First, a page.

The fee to use the White-Water Walk is about $10 per person. That’s pretty steep, but if you are a whitewater kayaker, it is worth the fee. There is a display at the bottom of the elevator that describes the numerous attempts people have made to float down that section of the river.

If you take the walk, this is what you will see. At first, you’ll think – no big deal. But then, well, just watch.


Chasing Niagara

Chasing Niagara tracks the preparations of Mexico’s Rafa Ortiz, one of the world’s best and most daring big waterfall kayakers, to run the 167-foot Niagara Falls. Attempting it in a decked canoe in 1990, Jesse Sharpe died in the attempt. Training takes Rafa Ortiz, Rush Sturges and fellow kayak star Evan Garcia to the canyons of Veracruz, to the 189-foot Palouse Falls, where Ortiz makes the second descent, a height world record set by Tyler Bradt, who joins the team.

Chasing Niagara instantly transcends your usual whitewater kayaking video when the opening sequence involves a drowning (or near drowning) in Mexico. You’ll see real GoPro footage of Evan Garcia pounding on his friend Gerd Serrasolses’s chest and screaming his name in an effort to draw him back from death. The signal is clear: this is going to be a different kind of whitewater film.

When filmmaker Rush Sturges and big drop junkie Rafa Ortiz set out to document Ortiz’s dream of running Niagara Falls, they needed to delve a bit deeper into the story and the characters involved. Chasing Niagara turned into a film that tracks Ortiz’s personal journey as well as the story of his teammates. It’s the story of their collective successes and failures.

FYI – someone once actually tried to kayak over the falls. In 1990, Jessie Sharp, 28, of Ocoee, Tenn., paddled along the brink of the 172-foot falls at 1:45 p.m. Tuesday as dozens of tourists watched. Friends said Sharp believed he could survive the stunt and had even made dinner reservations for that evening. Sharp’s red kayak, bearing the name Rapidman, was recovered near the base of the falls shortly afterward intact, but with a large dent in the midsection. His body had not been found.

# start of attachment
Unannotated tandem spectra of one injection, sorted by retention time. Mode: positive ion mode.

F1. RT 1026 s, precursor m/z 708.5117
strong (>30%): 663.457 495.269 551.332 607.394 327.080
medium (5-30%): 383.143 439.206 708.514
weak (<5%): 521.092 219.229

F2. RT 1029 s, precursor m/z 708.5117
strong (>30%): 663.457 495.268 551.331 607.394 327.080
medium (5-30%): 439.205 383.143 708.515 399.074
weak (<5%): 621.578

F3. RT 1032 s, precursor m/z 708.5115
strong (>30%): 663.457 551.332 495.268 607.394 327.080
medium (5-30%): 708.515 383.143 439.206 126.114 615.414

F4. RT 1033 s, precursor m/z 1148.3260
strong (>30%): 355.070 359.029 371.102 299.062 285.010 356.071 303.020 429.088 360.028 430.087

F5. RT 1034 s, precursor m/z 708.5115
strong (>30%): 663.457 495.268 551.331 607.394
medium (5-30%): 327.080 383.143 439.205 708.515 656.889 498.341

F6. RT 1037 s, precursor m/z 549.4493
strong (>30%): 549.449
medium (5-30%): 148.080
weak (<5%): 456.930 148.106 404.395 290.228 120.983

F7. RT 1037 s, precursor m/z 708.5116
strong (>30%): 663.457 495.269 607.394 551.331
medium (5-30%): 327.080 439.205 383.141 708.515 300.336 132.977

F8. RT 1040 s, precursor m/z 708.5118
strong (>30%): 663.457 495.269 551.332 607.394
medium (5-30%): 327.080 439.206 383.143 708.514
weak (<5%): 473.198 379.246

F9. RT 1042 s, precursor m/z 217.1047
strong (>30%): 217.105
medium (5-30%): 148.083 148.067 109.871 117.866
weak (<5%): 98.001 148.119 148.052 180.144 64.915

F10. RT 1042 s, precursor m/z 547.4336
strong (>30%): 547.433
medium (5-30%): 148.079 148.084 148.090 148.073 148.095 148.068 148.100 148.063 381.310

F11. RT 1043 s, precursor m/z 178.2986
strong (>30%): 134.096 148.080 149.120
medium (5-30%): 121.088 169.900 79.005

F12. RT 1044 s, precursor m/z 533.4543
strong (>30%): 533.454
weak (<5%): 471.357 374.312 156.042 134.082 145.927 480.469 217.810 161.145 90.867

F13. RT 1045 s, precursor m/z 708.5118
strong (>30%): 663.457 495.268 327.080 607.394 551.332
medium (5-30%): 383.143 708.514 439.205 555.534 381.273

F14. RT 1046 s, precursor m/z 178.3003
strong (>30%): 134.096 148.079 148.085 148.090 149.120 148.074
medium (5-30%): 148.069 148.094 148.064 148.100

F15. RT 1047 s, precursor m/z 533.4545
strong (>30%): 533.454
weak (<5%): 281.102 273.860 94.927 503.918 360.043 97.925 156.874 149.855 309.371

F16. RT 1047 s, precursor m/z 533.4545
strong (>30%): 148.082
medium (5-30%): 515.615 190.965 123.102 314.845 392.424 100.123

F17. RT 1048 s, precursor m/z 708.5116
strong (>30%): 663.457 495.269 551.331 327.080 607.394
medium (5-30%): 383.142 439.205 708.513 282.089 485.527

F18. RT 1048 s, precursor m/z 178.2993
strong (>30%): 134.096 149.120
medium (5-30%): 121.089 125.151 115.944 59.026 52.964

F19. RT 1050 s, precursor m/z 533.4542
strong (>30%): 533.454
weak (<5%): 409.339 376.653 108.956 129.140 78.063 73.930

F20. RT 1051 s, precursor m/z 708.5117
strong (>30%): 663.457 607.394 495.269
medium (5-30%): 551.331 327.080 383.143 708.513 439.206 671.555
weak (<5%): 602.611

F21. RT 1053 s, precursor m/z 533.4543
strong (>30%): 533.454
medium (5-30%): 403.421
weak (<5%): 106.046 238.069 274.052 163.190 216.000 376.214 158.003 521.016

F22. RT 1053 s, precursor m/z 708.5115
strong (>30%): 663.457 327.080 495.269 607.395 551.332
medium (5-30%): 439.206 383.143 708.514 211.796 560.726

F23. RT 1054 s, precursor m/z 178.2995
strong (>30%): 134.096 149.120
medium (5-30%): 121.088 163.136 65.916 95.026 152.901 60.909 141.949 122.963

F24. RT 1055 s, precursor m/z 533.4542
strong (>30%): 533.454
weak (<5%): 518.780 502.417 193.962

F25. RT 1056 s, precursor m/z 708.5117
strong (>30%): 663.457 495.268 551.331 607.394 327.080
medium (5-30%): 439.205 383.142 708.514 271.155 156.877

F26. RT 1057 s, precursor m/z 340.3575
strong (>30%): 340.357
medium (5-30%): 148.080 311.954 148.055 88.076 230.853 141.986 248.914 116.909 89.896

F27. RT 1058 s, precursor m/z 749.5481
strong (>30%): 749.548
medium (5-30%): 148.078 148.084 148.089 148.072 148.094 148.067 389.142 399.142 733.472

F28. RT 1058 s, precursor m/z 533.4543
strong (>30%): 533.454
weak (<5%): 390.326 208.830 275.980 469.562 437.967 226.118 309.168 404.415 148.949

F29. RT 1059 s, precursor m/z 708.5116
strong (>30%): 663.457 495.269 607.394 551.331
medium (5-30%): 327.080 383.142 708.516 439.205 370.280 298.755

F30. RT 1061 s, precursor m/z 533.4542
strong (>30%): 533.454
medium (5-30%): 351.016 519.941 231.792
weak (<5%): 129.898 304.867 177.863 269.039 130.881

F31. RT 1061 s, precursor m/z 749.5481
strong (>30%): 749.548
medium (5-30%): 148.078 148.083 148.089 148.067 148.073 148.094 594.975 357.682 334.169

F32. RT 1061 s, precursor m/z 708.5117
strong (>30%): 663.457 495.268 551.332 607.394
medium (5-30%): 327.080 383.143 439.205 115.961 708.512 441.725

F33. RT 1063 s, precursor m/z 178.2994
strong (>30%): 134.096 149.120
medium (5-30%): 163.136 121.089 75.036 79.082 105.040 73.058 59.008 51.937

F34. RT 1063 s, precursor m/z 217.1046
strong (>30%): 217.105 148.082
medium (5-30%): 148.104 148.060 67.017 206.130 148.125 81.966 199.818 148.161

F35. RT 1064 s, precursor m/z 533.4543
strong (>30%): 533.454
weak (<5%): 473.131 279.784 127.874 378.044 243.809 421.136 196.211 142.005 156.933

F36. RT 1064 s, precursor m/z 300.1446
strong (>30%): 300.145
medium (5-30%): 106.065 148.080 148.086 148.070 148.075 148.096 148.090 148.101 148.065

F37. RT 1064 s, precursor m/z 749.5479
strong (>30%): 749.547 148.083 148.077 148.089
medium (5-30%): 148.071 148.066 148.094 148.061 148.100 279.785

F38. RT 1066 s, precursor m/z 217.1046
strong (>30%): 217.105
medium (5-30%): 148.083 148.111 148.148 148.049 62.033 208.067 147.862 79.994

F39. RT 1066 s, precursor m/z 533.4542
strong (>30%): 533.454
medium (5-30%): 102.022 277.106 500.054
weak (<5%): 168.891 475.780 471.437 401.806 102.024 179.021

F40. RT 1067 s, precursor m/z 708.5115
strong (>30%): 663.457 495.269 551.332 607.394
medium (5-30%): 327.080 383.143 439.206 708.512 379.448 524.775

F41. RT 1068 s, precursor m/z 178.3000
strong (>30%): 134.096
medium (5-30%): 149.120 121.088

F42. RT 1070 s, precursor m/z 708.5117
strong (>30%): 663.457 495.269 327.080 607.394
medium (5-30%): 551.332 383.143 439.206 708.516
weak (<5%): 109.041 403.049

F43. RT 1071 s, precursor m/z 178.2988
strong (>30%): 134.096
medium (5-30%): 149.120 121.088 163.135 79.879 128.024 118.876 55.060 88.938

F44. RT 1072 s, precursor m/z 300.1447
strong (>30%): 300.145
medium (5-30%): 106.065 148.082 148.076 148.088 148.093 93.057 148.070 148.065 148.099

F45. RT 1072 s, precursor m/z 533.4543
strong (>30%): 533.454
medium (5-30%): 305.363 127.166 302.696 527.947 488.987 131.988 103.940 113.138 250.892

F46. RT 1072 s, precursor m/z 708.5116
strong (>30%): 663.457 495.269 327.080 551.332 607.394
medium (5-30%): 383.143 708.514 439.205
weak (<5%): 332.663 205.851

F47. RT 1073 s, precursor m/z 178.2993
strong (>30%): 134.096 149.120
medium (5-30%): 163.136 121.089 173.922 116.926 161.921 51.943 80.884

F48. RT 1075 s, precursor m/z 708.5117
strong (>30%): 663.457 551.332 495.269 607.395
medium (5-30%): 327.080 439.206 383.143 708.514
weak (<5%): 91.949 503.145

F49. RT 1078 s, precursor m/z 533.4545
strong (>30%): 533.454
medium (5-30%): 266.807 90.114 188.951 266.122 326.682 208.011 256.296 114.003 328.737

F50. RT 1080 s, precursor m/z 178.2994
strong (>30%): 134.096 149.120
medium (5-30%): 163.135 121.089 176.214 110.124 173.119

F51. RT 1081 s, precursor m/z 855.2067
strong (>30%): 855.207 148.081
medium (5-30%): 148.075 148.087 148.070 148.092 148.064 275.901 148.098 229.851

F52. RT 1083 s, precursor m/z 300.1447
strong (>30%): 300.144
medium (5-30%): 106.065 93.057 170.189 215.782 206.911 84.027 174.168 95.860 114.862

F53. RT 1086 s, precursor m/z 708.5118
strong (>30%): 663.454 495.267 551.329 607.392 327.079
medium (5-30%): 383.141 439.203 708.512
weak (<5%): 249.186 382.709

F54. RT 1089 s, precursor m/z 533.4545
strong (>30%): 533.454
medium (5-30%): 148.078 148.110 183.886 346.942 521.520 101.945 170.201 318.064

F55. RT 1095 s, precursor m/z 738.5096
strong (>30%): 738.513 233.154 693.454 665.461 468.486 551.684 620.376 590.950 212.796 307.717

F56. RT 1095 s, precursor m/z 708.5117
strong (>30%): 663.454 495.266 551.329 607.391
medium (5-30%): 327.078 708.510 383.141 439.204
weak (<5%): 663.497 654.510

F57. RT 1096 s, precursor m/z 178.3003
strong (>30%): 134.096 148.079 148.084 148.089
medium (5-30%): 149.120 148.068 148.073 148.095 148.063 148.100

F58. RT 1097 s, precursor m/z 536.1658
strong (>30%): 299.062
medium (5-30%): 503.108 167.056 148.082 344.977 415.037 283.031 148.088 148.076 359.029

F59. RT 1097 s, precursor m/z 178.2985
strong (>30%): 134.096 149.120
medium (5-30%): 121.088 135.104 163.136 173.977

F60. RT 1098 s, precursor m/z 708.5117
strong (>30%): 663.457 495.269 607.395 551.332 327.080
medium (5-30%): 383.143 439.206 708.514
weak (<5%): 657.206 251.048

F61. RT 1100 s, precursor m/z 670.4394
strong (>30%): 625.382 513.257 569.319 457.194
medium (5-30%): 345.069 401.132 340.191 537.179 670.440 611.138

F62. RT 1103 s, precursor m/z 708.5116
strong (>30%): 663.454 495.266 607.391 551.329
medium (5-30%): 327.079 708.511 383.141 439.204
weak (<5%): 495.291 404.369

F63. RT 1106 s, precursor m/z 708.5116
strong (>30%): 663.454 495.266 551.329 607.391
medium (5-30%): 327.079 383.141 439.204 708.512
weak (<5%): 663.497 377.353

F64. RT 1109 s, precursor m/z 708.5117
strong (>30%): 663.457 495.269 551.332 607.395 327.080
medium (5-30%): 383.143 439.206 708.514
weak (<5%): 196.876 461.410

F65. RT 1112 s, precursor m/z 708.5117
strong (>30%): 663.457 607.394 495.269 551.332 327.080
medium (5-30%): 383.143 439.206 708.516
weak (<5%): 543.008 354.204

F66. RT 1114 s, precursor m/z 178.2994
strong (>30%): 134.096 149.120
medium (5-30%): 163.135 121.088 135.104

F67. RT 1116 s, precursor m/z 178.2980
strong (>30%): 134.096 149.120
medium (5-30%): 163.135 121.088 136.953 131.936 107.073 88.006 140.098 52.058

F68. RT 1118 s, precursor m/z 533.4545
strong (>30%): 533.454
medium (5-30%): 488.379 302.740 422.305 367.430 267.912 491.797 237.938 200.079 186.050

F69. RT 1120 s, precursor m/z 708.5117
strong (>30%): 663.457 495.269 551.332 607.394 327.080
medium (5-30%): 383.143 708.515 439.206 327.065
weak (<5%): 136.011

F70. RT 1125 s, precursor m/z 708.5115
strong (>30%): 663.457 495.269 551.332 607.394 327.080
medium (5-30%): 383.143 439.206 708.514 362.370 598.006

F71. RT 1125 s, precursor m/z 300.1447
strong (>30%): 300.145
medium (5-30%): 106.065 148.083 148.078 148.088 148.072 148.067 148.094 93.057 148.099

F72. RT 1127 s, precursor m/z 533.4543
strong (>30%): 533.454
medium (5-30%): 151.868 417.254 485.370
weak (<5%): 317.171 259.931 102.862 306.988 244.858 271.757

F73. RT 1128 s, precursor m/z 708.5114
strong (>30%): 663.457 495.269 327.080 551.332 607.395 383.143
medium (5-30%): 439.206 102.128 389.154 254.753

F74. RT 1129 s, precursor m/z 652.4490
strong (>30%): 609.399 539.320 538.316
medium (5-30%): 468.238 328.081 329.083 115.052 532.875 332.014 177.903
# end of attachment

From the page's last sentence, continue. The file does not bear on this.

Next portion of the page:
Below is a link to the video on Amazon where you can rent it or Chasing Niagara. It is something I would watch numerous times.

The Grand Inga Project

The Grand Inga Project chronicles kayak icon Steve Fisher as he and a team of the bravest and most talented paddlers on earth tackle a first descent of the Inga Rapids, a deadly stretch of whitewater in the heart of the Democratic Republic of Congo.

There is a lot of background footage that I recommend you skip over (it is like they say – it is a great ½ hour video crammed into an hour and a half). But – then you get to some absolutely incredible footage that shows really terrifying rapids. Rent this – don’t buy it. Below is a link to the video on Amazon.

A Little Information about the Kayakers in the Videos

You might say that these guys know what the are doing.

Tyler Bradt is an American whitewater kayaker known for setting a world record by kayaking Palouse Falls.

Steve Fisher is an extreme kayaker who started whitewater paddling at the tender age of 6 (not 66 like me).

Ben Marr is a professional kayaker who was 9 years old when he started whitewater kayaking in a Perception Dancer.

Rush Sturges is a professional kayaker who won the Junior World Championships of freestyle kayaking in 2003.

Rafael Ortizis a well-known Mexican kayaker famous for descending huge waterfalls.

Evan Garcia is typically known for his legendary waterfall descents.

Aniol Serrasolses is one of the top athletes in whitewater kayaking who is constantly challenging the perception of what is possible in a kayak. Donna and I met Aniol when we were at the Otter Bar Lodge last year. He is a friend and business partner of Rush Sturges whose father, Peter Sturges, just happens to own Otter Bar. He was a very nice, quiet guy.


Make fun if you like, but a visit to Niagara Falls can be very rewarding. If you take the White-Water Walk, you will be inspired to get back on the water. By the way, we did everything I mentioned in a day. That includes going out for lunch (basic burger place at the Falls) and shopping for dinner items. We were, after all, in our travel trailer. The place to shop is FRESHCO on Kalar Road. It has an incredible international section.